Mycenae & Nauplia
Athens-Daily Delphi Tour
Delphi & Meteora- 2 Days
Athens- Classical Tour to Argolis & Peloponnese Pr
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The Sanctuary of Asclepius
Little indeed is left of the most important sanctuary which was formed mainly during the 3rd and 4th centuries B.C. In the centre of the enclosure stood the temple dedicated to the healer god Asclepius himself. Surrounding it were colonnades where the sick could rest and take cures (one such being known as the Avaton or Enkimitirion where patients would spend the night seeing visions of Asclepius in their dreams and thus become cured) as well as places of worship among which the Tholos, designed by the architect Polyklitos Junior and renowned for its decorative sculptures. Outside the enclosure stood the dwellings of the priests, the doctors, a gymnasium, baths, etc.
To the S.W. of the sanctuary was the 5th century B.C. stadium in which athletic and musical contests were held every four years. At the S.E. end was the Katagogion, by far the largest building in the entire compound. It served as a guest house with no less than 160 rooms for visitors who were healthy. In Roman times, hot baths were added to the faculties available.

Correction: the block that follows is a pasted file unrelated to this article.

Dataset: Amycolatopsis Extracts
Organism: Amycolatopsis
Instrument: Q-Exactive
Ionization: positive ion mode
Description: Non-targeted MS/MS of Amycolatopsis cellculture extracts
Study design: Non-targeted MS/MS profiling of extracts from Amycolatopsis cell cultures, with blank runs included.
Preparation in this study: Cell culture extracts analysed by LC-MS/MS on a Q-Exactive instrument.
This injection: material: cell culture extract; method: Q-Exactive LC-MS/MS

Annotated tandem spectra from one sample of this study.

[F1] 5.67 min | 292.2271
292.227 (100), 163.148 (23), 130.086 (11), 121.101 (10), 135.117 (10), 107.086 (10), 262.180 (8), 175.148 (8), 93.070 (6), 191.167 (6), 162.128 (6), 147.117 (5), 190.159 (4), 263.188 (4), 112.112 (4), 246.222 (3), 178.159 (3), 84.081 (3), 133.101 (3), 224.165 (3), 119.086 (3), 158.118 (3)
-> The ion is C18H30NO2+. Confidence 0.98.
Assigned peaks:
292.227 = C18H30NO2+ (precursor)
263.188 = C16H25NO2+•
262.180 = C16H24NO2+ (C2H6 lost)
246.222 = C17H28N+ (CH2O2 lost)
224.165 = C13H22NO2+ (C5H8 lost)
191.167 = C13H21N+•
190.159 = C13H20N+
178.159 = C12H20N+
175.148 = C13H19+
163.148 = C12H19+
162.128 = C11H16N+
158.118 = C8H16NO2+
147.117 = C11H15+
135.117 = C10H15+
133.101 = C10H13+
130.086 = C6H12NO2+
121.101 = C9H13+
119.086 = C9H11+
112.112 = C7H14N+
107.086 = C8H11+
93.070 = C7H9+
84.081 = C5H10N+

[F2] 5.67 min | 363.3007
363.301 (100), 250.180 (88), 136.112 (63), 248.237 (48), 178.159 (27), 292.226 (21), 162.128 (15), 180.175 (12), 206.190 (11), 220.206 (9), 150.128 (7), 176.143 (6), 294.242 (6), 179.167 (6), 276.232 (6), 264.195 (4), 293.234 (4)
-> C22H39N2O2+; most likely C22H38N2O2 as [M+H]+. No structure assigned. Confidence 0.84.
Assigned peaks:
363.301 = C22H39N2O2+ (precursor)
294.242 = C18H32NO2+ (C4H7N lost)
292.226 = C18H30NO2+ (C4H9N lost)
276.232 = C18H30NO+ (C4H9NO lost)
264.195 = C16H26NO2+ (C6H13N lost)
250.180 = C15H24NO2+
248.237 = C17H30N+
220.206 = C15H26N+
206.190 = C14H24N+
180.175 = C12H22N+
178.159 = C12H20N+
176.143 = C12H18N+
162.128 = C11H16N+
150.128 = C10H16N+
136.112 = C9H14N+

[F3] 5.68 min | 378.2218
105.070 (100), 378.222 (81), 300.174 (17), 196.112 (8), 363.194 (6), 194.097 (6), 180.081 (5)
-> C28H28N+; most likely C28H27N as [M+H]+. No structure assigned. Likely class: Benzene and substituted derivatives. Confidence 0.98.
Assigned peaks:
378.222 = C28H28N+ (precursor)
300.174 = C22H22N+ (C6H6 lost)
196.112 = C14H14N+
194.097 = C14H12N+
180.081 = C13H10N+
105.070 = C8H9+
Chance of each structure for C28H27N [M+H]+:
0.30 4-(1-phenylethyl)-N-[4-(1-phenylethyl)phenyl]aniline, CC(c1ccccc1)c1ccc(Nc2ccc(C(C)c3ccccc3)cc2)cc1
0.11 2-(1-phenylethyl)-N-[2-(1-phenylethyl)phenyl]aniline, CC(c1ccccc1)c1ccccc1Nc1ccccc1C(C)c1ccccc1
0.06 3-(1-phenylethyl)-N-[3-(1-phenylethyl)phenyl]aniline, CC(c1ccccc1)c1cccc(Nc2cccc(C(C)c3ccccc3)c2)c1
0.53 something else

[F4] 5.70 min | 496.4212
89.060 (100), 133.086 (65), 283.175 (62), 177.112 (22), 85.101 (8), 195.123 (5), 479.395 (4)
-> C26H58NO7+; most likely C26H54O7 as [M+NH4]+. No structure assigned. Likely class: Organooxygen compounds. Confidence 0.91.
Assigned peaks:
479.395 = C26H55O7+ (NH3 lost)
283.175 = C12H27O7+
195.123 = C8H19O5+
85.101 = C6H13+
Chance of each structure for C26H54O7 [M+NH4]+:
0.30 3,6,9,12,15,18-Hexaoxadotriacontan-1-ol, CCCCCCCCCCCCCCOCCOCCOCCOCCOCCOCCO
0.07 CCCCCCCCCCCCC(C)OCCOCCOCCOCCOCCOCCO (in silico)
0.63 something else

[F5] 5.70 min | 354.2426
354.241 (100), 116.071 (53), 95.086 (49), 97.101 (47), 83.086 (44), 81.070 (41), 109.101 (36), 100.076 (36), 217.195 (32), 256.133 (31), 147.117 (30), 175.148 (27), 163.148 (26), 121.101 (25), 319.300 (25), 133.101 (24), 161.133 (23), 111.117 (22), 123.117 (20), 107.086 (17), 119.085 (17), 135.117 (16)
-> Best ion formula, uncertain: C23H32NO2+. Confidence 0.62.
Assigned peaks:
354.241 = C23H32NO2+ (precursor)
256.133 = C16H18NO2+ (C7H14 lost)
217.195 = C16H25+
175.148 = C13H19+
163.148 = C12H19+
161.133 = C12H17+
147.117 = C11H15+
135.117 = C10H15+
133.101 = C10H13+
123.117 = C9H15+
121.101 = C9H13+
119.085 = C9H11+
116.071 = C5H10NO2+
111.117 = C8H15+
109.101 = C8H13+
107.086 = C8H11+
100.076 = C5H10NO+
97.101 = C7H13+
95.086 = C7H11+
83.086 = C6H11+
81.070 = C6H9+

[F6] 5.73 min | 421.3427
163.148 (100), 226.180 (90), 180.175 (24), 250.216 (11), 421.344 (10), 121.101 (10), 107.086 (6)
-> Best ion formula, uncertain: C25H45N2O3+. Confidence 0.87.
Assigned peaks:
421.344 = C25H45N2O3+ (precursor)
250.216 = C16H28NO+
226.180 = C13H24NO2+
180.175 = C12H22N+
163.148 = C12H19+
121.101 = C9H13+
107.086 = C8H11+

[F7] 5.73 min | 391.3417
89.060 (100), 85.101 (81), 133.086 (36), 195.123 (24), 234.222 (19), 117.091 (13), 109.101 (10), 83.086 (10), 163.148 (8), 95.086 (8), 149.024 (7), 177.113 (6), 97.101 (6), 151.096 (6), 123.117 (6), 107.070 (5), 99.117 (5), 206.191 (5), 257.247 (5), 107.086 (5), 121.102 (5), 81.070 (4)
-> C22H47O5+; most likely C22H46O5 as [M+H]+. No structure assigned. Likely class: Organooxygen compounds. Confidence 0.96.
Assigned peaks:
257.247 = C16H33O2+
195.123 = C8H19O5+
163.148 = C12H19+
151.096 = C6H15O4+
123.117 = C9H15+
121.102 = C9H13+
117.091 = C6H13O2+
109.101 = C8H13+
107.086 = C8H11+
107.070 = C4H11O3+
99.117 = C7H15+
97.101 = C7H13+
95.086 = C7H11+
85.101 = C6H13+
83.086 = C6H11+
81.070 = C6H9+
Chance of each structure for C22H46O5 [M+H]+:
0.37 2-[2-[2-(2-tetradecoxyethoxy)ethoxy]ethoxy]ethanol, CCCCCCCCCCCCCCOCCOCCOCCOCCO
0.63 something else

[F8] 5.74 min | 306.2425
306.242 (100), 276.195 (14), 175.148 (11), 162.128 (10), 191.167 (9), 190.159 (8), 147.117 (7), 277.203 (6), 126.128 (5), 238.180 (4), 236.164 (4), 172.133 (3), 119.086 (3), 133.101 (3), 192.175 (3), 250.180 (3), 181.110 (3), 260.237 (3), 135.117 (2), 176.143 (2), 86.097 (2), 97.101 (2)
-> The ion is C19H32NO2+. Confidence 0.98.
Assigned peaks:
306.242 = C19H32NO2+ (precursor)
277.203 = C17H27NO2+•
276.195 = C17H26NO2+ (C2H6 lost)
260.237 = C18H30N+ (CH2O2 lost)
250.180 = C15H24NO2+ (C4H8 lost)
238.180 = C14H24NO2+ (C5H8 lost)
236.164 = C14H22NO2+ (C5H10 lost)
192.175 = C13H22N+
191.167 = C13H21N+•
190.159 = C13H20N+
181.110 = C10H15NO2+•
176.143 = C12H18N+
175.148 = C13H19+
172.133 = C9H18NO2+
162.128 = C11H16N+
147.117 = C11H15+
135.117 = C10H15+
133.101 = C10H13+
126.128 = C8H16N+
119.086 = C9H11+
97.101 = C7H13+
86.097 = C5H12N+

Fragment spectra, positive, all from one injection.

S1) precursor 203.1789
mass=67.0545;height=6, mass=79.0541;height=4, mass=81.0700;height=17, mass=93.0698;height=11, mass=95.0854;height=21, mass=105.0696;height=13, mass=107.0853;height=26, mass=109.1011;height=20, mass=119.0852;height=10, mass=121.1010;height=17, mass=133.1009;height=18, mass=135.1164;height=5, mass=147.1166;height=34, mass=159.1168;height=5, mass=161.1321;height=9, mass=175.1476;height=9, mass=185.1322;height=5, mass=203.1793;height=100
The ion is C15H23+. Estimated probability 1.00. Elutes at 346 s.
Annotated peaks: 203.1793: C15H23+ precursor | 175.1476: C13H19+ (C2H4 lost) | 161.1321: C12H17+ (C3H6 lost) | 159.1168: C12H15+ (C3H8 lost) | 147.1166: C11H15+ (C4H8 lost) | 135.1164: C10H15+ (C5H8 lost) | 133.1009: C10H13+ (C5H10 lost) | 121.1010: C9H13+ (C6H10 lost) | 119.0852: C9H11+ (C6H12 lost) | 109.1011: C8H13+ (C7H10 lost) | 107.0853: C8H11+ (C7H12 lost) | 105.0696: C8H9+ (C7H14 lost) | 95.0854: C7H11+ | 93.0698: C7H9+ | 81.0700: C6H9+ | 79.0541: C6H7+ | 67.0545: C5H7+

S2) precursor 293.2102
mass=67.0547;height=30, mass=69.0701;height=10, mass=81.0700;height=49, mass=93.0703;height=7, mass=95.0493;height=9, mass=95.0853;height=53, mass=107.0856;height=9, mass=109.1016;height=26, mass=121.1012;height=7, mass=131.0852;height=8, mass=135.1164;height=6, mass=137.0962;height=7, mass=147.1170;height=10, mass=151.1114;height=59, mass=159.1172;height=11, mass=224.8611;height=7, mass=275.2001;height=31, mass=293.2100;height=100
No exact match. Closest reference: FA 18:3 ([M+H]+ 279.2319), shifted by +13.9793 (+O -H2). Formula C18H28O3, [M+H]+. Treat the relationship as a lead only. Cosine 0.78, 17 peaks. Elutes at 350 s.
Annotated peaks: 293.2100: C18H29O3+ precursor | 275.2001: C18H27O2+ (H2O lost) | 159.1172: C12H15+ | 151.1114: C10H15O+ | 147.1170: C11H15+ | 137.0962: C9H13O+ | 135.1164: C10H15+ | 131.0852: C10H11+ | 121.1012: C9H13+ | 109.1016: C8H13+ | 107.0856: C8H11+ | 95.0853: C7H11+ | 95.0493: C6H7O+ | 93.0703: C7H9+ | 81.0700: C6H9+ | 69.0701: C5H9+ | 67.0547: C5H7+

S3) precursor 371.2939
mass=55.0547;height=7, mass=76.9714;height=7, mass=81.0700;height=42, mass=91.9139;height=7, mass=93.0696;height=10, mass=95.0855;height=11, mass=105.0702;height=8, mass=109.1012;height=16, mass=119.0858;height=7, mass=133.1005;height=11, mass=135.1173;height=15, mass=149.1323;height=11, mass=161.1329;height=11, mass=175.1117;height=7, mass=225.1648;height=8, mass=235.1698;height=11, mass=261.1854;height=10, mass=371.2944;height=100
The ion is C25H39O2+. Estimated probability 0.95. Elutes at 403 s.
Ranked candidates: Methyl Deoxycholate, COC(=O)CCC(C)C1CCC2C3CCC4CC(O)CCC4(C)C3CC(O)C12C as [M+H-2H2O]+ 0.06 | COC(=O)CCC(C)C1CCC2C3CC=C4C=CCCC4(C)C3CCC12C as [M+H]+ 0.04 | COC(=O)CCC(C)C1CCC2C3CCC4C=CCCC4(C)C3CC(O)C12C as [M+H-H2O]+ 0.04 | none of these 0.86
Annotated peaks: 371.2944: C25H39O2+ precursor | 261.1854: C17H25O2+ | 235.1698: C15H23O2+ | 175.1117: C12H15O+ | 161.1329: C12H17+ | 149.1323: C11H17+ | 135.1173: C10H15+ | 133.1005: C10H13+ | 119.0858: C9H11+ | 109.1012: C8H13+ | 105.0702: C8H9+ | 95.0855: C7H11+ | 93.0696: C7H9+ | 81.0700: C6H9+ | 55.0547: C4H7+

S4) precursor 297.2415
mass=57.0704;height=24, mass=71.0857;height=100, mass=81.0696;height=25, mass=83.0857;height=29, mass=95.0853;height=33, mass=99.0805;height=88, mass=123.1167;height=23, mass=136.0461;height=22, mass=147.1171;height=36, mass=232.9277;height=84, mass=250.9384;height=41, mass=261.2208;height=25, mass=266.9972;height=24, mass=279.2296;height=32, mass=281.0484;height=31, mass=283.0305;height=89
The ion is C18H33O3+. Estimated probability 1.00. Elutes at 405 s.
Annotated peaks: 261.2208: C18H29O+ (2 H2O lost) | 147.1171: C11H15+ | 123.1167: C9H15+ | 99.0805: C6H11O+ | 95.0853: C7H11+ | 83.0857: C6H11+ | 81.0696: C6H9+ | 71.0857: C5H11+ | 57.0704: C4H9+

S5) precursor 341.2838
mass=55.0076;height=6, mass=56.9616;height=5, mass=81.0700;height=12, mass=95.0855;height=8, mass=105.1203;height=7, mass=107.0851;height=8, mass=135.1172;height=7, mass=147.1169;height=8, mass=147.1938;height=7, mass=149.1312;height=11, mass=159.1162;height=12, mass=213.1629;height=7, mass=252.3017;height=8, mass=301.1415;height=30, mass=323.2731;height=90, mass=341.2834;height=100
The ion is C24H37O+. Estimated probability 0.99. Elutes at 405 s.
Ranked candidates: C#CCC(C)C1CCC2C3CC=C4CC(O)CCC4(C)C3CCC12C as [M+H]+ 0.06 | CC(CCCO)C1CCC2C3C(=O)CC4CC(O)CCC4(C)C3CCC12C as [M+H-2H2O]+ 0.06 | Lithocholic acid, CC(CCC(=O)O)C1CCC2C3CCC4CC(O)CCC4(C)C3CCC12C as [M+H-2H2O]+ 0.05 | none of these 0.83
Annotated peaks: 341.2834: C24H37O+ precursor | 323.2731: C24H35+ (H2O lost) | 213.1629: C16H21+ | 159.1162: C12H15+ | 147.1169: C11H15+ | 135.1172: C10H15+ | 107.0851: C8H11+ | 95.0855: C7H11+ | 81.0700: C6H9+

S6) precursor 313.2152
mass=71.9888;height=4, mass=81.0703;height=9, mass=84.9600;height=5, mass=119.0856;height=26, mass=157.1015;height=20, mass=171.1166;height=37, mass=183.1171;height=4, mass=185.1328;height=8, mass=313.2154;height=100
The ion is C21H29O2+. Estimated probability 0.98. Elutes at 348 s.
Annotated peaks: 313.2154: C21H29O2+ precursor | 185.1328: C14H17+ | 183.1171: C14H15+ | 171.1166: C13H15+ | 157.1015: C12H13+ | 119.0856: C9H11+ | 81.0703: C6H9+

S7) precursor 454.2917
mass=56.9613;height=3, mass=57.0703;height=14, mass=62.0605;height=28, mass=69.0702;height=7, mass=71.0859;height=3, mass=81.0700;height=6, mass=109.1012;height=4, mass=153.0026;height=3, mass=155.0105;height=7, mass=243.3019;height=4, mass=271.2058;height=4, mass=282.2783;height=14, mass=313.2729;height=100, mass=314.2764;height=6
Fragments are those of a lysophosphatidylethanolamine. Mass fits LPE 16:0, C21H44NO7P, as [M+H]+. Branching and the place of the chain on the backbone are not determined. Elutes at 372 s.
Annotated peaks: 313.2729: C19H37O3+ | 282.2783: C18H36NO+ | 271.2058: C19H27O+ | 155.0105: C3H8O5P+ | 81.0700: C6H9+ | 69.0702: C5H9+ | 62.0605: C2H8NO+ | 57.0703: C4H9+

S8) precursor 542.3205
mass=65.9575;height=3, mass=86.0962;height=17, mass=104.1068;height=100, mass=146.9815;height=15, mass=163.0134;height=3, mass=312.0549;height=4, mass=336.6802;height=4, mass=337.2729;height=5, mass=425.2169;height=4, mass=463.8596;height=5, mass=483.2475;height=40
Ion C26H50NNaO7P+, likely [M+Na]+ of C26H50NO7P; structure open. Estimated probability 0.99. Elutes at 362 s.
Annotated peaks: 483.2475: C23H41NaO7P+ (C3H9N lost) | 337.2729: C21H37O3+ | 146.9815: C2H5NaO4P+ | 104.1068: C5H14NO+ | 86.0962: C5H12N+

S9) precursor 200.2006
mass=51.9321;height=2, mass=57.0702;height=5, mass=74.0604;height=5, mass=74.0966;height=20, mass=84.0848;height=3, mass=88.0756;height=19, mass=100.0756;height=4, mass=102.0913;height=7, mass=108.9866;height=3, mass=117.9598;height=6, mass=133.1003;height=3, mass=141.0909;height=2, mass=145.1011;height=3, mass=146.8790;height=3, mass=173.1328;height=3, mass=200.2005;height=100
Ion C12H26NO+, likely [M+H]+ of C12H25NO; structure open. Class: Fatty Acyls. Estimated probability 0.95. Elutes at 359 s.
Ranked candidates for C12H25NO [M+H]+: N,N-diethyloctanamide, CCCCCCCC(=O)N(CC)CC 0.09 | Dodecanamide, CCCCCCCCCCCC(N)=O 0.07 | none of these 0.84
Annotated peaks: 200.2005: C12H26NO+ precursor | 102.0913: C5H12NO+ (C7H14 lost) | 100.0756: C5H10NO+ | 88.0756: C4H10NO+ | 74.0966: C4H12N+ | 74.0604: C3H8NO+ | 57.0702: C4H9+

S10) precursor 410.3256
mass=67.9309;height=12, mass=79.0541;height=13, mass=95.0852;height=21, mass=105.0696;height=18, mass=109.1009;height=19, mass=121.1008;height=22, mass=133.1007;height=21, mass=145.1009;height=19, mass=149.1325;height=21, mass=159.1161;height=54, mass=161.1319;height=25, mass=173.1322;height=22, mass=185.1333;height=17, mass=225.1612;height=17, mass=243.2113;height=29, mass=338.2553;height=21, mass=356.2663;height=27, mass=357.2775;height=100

The open-air theatre
Stands to the S.E. and is the best preserved theatre In the whole of Greece. It was the work of the architect Polyklitos Junior (4th century B.C.), seats 14,000 and has amazingly good acoustics.
This exhibits pieces from the Tholos and the temple of Asclepius, gypsum casts from pediments (sculptures by Timotheos), Roman portrait statues, inscriptions, medical and surgical instruments and ex-votos. Many of the Inscriptions are, in fact, prescriptions for medicines and descriptions of cures, valuable texts, without doubt, as far as the history of medicine is concerned and sometimes amusing as well.